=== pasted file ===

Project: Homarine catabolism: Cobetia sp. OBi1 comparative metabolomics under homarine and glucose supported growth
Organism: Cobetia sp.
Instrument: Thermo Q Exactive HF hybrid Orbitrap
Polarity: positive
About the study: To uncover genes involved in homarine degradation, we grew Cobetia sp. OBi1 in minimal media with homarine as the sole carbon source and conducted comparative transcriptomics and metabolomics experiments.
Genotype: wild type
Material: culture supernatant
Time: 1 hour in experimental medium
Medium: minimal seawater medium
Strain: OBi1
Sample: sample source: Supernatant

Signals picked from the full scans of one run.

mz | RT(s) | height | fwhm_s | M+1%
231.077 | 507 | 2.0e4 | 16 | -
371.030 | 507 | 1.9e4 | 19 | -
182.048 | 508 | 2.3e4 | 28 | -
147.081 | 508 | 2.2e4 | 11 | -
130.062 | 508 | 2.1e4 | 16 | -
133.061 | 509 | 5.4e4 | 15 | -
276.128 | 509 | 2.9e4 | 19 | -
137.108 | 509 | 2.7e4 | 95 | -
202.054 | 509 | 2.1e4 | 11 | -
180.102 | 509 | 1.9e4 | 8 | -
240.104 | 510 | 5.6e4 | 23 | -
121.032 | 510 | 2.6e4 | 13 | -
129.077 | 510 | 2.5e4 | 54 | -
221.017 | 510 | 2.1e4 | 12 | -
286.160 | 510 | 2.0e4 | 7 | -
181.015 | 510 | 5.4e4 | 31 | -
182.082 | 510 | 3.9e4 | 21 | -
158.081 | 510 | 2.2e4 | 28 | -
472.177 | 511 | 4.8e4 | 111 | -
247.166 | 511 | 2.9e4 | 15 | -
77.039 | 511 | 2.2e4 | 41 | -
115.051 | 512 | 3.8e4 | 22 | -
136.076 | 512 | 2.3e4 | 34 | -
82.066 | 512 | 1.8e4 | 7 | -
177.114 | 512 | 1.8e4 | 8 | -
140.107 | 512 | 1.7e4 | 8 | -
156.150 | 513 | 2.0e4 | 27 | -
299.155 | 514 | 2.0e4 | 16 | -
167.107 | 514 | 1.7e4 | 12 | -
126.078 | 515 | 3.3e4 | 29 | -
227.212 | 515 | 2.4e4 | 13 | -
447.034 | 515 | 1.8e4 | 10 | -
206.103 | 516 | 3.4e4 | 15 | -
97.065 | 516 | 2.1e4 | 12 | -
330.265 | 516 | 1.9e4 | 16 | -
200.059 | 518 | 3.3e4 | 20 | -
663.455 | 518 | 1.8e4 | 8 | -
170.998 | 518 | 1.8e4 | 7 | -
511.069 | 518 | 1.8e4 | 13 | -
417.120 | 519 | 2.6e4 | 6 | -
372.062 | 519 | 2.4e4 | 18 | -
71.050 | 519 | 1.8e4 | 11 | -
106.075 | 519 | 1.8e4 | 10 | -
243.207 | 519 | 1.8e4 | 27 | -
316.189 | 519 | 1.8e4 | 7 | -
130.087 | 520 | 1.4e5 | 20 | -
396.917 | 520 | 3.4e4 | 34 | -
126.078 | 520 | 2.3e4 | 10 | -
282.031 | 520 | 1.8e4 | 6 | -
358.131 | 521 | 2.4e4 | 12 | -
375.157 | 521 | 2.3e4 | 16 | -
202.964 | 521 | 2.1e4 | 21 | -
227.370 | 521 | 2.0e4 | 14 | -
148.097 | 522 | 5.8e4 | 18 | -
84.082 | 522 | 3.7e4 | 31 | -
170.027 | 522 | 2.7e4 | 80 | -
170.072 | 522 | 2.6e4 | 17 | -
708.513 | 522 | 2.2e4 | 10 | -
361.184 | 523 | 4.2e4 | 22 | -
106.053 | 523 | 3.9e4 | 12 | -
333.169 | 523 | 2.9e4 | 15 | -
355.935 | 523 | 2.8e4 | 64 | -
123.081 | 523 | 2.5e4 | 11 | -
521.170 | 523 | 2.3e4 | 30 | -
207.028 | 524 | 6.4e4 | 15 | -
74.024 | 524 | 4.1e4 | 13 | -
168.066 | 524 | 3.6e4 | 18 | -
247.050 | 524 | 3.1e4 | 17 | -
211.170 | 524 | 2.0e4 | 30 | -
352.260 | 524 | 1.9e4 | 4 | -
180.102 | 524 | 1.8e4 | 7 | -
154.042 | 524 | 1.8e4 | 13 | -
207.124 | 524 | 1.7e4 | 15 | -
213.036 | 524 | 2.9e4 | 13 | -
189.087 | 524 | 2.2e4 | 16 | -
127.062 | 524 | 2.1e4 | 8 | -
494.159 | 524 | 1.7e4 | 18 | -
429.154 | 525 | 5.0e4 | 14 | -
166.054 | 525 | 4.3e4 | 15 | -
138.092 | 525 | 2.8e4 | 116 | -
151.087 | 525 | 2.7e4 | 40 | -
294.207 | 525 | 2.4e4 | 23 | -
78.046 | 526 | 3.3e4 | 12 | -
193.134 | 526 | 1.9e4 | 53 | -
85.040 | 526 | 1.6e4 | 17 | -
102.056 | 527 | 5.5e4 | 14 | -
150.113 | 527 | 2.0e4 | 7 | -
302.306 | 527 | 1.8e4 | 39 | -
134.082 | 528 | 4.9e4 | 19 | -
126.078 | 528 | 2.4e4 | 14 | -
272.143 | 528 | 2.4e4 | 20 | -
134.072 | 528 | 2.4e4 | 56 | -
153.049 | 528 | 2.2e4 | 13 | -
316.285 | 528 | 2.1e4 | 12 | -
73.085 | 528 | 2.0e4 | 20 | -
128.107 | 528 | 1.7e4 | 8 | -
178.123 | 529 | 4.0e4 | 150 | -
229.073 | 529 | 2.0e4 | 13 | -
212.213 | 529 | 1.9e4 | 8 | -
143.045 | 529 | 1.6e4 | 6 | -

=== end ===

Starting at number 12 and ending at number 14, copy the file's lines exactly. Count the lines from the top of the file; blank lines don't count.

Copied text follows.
Signals picked from the full scans of one run.

mz | RT(s) | height | fwhm_s | M+1%
231.077 | 507 | 2.0e4 | 16 | -